The way home ownership relates to retirement income is rated a 'D', as in Distortion, Decumulation and Denial. For many, their home is their largest asset but it's least likely to be used for retirement income.


Hey boomer, first home buyers and all the fuss

What is APRA worried about? Most mortgagees can easily absorb increases in interest rates without posing a systemic threat to the banking system. Housing lending is a relatively risk-free activity for banks.


Residential Property Survey Q3 2021

Housing market sentiment has eased from record highs and confidence has ticked down as house price rises slow. Construction costs overtook lack of development sites as the biggest impediment for new housing.

Investment strategies

Personal finance is 80% personal and 20% finance

Understanding your own biases and behaviours is even more important than learning about markets. Overcome four major cognitive biases that may be sabotaging your investing and recognise them in others.

Where do stockmarket returns come from over time?

Cash flow statements differ from income statements and balance sheets, and every company must balance payments to investors versus investing into the business. Cash flows drive the value of the business.

Fixed interest

How to invest in the ‘reopening of Australia’ in bonds

As Sydney and Melbourne emerge from lockdown, there are some reopening trades in the Australian credit market which 'sophisticated' investors should consider as part of their fixed income portfolios.


10 trends reshaping the future of emerging markets

Demand for air travel, China’s growing middle-class population, Brazil’s digital payments take-up, Indian IPOs, and increased urbanisation are just some of the trends being seen in emerging economies.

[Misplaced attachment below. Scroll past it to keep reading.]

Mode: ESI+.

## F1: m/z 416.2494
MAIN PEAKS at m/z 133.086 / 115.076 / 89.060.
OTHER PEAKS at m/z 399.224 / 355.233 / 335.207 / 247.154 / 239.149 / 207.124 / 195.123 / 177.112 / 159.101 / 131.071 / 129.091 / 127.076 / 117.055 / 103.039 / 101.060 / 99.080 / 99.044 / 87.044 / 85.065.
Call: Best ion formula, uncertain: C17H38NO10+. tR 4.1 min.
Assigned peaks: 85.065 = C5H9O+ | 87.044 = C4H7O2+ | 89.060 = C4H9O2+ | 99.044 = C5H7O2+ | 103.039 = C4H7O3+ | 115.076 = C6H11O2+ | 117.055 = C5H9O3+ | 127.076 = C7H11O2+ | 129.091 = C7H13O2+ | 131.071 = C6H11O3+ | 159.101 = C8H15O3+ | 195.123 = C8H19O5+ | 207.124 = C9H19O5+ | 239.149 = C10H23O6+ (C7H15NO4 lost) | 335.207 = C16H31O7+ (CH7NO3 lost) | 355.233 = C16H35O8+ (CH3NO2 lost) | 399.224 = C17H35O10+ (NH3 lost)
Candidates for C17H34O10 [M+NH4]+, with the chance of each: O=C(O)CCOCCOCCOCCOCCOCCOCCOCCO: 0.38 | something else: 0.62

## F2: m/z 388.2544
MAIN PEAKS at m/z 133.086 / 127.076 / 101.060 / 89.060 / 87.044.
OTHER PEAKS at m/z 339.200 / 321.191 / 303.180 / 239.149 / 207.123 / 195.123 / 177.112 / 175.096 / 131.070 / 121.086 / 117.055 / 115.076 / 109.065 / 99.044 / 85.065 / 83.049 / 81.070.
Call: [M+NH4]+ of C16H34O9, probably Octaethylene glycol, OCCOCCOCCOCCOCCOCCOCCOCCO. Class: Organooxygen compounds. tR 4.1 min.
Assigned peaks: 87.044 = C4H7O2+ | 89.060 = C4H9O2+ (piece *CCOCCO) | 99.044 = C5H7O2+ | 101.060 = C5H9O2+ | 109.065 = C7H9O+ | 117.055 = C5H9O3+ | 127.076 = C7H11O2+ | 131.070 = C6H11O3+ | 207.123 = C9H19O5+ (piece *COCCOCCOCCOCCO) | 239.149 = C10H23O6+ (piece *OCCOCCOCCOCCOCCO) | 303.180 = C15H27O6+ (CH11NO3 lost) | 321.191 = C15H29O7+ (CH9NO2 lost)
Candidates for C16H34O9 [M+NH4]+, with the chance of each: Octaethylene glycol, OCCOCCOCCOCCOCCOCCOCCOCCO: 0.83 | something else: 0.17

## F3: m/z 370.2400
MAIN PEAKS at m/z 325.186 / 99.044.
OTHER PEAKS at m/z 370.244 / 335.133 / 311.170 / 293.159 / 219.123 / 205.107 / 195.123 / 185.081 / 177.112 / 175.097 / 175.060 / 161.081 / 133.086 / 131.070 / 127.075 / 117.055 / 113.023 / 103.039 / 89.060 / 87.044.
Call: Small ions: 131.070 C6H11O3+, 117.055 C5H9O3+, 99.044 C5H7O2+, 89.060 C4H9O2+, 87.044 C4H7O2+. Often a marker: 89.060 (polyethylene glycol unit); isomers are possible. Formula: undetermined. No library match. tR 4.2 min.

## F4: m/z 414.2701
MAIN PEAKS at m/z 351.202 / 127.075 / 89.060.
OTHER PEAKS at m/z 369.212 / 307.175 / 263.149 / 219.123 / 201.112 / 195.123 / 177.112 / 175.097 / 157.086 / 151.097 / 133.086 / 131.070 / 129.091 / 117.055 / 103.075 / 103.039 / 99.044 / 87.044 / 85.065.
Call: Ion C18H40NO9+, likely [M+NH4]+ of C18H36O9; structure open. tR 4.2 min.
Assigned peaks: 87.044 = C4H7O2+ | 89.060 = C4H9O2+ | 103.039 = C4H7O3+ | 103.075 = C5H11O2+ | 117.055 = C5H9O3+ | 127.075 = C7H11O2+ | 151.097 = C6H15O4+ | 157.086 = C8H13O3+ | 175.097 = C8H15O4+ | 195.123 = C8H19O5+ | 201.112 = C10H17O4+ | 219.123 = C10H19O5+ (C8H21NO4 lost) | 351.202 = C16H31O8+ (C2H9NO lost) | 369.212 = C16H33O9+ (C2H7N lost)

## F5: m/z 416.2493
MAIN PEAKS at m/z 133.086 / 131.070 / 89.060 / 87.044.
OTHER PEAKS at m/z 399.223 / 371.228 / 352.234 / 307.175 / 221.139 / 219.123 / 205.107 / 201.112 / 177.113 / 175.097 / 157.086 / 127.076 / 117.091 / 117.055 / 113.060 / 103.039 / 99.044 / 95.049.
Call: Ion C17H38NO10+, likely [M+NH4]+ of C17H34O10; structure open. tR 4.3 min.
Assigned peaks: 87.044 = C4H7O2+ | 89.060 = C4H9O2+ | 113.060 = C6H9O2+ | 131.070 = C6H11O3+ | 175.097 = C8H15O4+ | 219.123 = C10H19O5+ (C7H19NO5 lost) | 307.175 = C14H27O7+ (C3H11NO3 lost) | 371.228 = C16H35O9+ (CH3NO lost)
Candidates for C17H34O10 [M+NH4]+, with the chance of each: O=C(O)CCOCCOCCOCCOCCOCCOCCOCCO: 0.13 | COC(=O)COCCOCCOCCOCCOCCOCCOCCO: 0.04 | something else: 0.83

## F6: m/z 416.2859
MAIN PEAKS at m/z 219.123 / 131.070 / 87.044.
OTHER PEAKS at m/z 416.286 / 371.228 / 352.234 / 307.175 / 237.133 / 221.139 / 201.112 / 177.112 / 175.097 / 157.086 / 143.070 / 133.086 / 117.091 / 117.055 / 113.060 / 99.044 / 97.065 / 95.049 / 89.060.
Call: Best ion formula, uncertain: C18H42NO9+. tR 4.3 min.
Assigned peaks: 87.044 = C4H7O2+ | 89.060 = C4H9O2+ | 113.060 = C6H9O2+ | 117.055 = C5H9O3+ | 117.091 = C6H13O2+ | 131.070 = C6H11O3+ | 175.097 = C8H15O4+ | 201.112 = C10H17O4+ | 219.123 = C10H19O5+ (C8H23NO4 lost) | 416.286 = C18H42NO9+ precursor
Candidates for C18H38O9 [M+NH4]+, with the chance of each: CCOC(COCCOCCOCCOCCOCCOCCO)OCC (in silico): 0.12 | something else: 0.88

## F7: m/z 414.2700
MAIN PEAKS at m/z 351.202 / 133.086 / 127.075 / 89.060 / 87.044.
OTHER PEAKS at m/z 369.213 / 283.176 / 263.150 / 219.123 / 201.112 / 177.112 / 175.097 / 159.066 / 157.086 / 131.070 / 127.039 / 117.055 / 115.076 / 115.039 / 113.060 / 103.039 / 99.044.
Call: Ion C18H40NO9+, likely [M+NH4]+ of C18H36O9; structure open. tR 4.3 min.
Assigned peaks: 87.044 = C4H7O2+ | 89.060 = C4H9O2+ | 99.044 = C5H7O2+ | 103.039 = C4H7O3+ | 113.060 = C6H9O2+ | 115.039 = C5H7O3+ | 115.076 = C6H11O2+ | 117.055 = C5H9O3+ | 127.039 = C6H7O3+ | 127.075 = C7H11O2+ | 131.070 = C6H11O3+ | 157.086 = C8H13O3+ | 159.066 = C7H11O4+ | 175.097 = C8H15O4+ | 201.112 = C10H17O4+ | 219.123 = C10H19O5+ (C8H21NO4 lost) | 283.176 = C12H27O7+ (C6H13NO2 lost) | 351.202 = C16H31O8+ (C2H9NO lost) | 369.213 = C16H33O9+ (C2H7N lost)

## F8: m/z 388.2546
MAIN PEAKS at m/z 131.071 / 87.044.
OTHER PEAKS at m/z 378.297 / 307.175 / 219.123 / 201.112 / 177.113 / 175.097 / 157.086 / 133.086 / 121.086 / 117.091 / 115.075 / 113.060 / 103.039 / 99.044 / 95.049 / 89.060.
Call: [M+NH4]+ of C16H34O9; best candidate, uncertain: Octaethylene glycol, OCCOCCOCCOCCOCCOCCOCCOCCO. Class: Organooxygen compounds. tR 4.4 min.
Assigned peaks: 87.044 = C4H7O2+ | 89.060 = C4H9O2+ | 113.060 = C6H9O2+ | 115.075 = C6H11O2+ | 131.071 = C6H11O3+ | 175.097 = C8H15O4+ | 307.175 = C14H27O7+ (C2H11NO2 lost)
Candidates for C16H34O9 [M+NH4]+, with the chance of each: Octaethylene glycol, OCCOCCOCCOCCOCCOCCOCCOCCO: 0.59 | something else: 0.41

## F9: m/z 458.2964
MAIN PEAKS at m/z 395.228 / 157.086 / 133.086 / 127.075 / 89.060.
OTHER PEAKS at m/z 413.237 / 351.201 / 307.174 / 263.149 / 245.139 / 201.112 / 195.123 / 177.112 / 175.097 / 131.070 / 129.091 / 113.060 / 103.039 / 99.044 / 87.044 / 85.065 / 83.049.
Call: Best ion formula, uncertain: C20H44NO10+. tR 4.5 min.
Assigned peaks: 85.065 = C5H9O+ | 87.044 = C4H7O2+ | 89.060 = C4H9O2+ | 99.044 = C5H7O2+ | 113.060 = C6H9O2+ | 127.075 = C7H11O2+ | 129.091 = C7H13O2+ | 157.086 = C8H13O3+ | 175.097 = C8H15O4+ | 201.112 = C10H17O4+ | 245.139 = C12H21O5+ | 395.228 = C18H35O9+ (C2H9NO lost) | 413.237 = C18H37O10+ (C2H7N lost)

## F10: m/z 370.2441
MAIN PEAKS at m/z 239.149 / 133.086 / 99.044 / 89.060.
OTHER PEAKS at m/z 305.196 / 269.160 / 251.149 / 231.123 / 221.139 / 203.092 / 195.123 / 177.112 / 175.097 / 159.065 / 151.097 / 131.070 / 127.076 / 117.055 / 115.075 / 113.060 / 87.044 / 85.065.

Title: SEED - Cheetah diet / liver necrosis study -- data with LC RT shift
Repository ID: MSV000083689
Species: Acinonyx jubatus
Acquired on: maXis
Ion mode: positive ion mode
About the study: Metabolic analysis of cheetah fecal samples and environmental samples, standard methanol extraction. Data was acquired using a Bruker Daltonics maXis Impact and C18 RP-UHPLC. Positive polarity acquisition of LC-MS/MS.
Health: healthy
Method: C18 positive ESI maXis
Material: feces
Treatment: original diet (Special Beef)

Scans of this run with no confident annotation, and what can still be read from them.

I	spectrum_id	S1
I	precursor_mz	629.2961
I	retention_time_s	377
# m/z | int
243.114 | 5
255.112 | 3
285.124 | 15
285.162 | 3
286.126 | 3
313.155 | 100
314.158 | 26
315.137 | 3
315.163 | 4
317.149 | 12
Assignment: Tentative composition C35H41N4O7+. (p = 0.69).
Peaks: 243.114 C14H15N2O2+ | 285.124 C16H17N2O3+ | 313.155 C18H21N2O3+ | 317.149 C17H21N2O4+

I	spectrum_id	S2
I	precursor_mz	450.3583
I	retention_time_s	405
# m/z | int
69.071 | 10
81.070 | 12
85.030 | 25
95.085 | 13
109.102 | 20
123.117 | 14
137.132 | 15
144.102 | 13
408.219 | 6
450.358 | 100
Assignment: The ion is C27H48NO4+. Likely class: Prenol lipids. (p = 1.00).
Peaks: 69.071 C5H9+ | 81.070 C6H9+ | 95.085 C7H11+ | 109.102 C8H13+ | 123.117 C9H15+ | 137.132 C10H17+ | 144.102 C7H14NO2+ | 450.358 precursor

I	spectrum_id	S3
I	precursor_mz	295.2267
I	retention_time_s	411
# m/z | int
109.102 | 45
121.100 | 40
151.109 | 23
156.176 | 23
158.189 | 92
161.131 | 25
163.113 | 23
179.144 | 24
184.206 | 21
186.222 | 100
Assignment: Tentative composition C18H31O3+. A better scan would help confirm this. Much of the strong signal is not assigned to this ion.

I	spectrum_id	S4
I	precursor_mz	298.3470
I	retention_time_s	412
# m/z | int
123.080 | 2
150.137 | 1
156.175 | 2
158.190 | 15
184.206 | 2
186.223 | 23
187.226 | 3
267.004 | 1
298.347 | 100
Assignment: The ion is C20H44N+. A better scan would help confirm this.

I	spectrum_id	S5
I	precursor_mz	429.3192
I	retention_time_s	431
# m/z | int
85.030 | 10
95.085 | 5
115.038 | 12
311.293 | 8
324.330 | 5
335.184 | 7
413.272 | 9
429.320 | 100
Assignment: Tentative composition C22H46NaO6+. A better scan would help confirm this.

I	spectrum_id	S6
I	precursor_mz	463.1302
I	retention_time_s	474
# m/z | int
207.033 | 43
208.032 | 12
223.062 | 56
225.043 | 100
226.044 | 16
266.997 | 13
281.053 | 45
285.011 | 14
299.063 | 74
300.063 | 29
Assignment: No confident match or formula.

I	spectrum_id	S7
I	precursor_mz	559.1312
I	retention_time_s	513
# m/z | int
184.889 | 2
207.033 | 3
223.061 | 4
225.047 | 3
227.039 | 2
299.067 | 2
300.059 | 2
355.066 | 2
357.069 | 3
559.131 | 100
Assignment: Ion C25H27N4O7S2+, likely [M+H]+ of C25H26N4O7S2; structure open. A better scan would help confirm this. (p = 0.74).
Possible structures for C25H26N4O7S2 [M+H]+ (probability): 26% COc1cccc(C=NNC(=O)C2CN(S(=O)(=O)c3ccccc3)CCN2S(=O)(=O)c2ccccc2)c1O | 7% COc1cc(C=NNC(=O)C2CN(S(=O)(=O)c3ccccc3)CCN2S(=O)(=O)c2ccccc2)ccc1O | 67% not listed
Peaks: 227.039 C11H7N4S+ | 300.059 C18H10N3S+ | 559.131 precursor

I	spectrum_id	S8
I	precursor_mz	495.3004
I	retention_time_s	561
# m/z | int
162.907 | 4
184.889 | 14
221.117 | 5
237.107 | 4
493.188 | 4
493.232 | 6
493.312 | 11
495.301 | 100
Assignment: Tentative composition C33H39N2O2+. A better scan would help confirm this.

© 2021 Morningstar, Inc. All rights reserved.

The data, research and opinions provided here are for information purposes; are not an offer to buy or sell a security; and are not warranted to be correct, complete or accurate. Morningstar, its affiliates, and third-party content providers are not responsible for any investment decisions, damages or losses resulting from, or related to, the data and analyses or their use. Any general advice or ‘regulated financial advice’ under New Zealand law has been prepared by Morningstar Australasia Pty Ltd (ABN: 95 090 665 544, AFSL: 240892) and/or Morningstar Research Ltd, subsidiaries of Morningstar, Inc, without reference to your objectives, financial situation or needs. For more information refer to our Financial Services Guide (AU) and Financial Advice Provider Disclosure Statement (NZ). You should consider the advice in light of these matters and if applicable, the relevant Product Disclosure Statement before making any decision to invest. Past performance does not necessarily indicate a financial product’s future performance. To obtain advice tailored to your situation, contact a professional financial adviser. Articles are current as at date of publication.
This website contains information and opinions provided by third parties. Inclusion of this information does not necessarily represent Morningstar’s positions, strategies or opinions and should not be considered an endorsement by Morningstar.

Website Development by Master Publisher.